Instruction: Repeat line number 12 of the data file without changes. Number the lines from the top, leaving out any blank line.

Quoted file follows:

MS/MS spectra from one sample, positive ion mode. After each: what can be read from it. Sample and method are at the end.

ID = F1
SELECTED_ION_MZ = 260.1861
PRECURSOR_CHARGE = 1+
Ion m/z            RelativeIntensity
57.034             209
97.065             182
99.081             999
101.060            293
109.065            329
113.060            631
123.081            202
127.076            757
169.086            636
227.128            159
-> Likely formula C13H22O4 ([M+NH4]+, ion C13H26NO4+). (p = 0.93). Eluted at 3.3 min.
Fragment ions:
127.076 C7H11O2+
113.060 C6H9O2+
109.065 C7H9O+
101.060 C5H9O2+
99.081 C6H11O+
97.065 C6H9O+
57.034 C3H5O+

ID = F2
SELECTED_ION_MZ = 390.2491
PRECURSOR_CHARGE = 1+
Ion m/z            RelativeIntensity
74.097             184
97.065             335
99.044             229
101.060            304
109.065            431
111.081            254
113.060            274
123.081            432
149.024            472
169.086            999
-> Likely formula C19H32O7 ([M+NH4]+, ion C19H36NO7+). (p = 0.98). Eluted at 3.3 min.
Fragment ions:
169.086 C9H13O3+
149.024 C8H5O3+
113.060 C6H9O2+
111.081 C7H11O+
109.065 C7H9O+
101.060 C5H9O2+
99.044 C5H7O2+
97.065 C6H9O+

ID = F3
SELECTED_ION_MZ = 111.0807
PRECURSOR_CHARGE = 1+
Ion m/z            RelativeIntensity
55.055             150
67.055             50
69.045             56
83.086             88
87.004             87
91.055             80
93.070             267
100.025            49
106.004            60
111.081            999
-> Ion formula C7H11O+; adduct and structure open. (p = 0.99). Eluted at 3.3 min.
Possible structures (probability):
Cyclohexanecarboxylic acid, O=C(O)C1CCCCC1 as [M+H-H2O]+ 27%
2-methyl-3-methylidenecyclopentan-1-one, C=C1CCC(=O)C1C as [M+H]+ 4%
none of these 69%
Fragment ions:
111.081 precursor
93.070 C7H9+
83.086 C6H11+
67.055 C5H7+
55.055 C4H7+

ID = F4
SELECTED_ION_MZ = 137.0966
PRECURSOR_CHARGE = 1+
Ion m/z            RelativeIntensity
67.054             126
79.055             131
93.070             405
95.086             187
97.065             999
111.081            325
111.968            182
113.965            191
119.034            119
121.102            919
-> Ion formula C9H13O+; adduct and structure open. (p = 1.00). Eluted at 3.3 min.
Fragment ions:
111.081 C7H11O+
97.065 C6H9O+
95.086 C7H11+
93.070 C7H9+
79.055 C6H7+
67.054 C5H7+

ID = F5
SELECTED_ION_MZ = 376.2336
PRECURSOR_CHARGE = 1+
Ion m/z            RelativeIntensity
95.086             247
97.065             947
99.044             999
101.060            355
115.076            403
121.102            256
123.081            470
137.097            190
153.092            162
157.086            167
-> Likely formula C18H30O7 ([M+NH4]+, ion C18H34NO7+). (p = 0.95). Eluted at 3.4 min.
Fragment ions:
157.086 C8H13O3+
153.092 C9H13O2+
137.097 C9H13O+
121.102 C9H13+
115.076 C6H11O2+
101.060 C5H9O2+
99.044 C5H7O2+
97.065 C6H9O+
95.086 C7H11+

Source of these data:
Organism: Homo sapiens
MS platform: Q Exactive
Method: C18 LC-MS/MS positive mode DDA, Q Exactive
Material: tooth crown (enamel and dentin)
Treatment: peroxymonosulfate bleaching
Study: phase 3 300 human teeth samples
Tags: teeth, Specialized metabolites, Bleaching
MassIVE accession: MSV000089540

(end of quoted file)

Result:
123.081            202